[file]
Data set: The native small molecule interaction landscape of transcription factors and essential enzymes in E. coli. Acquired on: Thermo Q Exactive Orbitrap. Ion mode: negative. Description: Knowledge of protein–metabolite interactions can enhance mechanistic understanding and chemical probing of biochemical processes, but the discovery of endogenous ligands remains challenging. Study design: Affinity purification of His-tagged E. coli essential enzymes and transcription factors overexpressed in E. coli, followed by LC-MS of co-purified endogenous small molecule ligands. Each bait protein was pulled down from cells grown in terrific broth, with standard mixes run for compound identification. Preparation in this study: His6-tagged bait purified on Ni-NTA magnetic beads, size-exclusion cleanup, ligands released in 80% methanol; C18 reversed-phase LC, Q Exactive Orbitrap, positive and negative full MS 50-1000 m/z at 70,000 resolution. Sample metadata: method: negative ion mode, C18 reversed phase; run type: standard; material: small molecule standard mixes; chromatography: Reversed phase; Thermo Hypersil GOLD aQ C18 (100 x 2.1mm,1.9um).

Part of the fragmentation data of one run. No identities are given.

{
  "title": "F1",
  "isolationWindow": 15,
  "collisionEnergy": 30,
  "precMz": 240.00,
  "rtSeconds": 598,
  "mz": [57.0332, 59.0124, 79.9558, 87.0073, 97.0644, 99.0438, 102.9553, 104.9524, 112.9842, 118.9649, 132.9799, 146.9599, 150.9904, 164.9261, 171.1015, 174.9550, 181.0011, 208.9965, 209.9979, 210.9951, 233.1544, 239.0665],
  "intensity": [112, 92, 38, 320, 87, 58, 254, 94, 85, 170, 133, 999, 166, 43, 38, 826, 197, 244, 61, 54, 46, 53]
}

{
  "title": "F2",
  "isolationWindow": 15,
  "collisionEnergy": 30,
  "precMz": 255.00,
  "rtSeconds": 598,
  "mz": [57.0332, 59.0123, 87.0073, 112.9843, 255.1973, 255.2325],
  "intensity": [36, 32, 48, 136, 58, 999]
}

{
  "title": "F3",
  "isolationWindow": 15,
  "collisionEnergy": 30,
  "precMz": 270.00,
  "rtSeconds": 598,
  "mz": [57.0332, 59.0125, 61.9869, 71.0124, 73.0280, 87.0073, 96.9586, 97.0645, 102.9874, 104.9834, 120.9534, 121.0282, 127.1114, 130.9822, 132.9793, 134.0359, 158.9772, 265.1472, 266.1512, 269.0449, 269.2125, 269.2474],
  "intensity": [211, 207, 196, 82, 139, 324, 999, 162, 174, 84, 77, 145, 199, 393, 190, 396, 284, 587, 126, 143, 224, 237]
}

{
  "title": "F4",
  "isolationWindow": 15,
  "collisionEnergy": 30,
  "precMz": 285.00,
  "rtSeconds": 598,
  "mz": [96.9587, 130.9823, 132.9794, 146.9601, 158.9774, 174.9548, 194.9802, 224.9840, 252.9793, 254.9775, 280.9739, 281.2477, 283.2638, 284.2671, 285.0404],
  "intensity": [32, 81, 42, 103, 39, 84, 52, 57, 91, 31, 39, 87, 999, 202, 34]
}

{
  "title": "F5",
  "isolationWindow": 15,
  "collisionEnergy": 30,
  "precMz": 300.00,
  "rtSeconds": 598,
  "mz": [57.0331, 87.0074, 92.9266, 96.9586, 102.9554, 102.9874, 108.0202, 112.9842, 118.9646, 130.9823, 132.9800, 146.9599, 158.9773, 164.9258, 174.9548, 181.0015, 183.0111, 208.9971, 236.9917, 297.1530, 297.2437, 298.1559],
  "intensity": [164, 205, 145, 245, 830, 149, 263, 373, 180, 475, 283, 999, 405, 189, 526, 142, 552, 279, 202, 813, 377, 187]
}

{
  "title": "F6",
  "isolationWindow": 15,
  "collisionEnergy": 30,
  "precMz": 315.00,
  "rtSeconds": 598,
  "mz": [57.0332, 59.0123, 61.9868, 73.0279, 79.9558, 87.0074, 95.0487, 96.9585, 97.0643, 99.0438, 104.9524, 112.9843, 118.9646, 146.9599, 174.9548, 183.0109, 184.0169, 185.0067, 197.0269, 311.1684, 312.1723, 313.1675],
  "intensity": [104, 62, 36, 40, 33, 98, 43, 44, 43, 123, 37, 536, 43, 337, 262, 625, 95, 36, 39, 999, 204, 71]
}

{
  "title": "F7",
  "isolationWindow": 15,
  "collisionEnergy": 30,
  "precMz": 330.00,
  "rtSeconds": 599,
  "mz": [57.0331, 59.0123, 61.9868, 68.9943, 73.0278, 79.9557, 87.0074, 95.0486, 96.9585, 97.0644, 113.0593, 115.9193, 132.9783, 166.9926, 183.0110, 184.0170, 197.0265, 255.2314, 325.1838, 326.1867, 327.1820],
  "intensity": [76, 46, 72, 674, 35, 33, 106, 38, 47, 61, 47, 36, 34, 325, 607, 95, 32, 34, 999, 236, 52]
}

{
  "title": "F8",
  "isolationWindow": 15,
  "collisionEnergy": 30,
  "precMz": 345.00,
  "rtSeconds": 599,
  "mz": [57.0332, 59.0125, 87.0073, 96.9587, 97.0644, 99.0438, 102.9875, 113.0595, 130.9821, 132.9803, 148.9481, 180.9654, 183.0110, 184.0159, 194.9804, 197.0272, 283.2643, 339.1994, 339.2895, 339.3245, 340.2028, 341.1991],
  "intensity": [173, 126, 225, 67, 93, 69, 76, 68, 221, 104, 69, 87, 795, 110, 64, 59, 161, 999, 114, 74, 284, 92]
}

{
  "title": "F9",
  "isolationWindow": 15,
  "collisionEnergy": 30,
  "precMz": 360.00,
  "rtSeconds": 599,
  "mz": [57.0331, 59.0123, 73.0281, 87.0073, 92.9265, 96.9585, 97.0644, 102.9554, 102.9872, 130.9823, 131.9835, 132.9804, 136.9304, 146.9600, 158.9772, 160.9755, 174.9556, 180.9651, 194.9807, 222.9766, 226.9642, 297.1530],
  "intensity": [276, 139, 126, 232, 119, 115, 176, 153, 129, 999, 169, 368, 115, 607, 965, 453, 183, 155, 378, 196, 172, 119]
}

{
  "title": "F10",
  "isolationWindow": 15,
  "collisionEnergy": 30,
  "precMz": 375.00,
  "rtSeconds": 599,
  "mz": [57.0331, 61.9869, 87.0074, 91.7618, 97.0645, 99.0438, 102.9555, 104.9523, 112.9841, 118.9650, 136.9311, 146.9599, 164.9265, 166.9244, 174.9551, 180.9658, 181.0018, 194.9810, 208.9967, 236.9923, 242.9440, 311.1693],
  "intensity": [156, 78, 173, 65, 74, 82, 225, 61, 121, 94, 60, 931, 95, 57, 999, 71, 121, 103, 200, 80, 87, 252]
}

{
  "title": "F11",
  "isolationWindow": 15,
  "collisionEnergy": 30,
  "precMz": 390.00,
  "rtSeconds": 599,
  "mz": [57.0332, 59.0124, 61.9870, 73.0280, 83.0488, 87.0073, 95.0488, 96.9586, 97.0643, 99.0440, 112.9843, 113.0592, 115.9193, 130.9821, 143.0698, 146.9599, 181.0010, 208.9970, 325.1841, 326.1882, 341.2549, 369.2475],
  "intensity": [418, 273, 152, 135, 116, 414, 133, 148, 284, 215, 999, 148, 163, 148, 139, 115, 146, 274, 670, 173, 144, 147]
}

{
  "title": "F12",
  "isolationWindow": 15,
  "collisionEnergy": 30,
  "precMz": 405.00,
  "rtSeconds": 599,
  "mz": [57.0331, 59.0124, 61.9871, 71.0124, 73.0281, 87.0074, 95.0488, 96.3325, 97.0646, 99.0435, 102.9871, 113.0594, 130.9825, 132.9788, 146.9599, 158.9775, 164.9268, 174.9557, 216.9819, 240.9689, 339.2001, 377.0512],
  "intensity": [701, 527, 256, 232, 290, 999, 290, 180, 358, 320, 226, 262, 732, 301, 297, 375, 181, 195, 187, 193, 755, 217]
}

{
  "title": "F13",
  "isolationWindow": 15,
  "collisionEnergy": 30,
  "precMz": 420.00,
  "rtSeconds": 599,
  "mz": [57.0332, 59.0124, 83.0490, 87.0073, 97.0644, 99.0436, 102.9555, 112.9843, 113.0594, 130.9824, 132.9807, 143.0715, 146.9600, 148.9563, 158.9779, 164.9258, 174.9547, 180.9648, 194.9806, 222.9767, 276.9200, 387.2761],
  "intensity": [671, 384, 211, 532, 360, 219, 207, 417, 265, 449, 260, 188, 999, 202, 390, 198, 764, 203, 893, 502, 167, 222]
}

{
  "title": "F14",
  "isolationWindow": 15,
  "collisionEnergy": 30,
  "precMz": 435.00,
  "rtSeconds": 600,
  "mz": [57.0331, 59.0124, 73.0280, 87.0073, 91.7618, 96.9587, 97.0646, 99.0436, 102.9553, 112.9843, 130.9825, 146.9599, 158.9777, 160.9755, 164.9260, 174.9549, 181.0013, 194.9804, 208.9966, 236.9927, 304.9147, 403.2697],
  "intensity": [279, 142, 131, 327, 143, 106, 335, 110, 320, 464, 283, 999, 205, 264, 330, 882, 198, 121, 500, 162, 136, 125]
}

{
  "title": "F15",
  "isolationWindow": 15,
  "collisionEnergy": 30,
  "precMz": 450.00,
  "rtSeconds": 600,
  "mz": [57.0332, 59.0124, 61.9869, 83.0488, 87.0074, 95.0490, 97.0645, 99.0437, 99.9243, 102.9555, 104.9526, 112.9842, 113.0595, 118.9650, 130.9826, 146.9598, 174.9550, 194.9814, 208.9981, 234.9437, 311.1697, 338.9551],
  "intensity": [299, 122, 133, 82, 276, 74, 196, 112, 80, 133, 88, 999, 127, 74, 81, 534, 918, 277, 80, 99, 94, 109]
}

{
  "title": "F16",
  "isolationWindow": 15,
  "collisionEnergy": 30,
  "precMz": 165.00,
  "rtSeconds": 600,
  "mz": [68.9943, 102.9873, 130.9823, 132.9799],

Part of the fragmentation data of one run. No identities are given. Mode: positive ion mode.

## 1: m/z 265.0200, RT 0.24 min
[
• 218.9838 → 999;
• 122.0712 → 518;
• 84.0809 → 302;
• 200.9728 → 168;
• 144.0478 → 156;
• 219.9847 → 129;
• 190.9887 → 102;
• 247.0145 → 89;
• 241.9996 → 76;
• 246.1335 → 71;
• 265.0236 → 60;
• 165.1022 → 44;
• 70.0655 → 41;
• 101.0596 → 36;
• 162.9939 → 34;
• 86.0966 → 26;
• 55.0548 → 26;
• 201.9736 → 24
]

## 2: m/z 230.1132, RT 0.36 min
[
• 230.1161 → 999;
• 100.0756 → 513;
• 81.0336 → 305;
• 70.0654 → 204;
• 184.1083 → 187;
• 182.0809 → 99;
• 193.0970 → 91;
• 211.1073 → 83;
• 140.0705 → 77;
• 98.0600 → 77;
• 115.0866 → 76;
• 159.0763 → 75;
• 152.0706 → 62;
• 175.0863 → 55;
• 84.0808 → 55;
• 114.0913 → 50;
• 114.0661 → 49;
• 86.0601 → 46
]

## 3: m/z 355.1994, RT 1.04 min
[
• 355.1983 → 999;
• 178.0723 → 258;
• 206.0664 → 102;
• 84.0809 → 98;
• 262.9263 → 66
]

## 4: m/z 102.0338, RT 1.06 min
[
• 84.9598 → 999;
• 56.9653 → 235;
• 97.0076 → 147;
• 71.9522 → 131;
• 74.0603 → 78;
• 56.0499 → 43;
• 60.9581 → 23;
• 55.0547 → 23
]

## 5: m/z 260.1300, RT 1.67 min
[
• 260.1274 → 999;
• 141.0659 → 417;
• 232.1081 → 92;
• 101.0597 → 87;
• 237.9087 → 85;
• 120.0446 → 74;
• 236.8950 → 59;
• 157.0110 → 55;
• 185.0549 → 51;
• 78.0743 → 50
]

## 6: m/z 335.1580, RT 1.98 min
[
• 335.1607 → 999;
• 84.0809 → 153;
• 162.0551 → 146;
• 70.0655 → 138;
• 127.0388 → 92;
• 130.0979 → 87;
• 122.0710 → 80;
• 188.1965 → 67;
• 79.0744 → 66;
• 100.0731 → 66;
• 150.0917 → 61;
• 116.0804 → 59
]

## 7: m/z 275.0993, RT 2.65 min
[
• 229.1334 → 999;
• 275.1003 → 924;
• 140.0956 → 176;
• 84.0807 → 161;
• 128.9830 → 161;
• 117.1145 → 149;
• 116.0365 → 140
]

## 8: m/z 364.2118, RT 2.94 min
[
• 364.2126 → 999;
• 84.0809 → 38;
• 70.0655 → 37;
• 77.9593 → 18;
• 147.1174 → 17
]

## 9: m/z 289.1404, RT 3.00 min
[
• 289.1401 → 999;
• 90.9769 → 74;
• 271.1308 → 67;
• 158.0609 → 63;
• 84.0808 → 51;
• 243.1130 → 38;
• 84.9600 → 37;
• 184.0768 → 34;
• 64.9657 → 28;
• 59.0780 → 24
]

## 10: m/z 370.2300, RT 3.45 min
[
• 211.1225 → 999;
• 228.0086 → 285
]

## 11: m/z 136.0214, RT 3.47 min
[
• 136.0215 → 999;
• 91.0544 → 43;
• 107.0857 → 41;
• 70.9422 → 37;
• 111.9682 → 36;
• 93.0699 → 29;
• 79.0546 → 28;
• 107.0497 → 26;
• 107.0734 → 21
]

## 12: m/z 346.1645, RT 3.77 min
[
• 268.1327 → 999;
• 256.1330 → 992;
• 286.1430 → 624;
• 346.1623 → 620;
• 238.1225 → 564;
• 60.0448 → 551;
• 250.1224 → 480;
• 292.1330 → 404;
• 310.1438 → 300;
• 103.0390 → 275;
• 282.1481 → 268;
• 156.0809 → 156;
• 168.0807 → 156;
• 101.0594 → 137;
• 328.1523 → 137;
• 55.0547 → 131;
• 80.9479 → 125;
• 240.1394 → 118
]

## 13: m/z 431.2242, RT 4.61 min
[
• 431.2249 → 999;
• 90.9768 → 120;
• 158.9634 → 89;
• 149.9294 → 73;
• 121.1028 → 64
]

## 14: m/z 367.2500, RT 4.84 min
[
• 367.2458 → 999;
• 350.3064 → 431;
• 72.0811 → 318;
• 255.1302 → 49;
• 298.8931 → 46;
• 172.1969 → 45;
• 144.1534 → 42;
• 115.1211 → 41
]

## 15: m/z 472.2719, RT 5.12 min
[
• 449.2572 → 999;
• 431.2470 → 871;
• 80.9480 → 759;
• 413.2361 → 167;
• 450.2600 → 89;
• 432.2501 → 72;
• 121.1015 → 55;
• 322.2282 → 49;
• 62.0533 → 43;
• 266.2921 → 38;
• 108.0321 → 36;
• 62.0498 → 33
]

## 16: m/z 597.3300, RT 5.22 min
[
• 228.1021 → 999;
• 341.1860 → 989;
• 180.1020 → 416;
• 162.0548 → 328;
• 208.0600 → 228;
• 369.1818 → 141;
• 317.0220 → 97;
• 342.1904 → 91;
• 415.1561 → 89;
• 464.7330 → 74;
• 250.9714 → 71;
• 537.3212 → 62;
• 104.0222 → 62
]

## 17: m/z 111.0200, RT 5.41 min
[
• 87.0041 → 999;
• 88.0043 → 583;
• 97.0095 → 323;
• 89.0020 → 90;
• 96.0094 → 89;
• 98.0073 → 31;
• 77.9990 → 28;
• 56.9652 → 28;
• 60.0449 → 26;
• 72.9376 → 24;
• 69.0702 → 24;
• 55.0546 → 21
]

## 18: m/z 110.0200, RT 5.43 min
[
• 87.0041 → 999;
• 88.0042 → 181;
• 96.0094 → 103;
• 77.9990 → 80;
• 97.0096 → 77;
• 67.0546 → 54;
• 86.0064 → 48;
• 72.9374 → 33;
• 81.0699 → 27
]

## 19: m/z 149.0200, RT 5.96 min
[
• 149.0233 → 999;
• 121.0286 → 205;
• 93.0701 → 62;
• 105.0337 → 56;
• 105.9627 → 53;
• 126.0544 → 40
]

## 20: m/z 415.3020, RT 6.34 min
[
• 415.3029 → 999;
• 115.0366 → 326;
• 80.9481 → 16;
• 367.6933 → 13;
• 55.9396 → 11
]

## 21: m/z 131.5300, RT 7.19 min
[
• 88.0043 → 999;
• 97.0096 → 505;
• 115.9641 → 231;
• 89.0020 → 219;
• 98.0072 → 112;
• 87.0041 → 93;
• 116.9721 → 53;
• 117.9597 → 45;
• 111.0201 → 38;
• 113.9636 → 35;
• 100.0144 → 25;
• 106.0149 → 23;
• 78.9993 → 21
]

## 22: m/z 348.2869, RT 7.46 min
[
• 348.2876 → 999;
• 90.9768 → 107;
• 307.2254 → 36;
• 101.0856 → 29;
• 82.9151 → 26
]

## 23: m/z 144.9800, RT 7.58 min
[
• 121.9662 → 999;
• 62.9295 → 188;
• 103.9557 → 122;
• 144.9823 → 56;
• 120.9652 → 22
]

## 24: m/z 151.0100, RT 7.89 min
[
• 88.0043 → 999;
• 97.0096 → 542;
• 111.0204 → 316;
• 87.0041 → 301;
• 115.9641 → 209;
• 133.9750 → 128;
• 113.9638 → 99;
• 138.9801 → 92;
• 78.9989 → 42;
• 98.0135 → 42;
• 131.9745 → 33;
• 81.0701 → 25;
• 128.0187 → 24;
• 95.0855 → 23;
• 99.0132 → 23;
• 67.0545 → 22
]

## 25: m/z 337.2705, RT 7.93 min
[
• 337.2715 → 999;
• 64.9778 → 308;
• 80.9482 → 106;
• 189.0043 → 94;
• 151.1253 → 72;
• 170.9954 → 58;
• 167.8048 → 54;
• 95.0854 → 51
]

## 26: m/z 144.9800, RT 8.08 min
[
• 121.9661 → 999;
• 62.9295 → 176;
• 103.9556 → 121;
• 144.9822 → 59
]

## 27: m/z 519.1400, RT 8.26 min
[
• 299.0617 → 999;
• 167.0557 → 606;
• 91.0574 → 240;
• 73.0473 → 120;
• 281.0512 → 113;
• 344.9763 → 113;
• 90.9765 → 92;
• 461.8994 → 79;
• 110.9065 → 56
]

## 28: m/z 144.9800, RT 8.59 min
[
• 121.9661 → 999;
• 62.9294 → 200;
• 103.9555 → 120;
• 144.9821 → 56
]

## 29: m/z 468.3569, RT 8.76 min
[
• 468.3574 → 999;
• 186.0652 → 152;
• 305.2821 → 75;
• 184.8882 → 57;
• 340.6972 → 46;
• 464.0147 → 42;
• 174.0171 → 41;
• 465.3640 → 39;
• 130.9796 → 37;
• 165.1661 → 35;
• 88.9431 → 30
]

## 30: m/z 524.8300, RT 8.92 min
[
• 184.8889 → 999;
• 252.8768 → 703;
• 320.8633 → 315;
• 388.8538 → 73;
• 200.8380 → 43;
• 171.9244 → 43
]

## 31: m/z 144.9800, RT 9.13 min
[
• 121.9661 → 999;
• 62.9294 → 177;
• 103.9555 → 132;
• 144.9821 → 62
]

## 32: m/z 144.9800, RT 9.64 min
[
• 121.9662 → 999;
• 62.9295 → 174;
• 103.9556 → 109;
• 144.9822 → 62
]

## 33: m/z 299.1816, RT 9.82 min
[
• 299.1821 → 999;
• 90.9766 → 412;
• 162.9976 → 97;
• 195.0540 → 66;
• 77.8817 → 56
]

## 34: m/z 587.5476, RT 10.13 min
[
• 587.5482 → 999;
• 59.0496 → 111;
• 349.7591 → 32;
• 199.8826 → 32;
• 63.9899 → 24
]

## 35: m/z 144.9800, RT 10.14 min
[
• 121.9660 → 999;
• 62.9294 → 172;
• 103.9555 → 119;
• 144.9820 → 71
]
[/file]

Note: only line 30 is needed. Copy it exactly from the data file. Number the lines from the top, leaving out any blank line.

{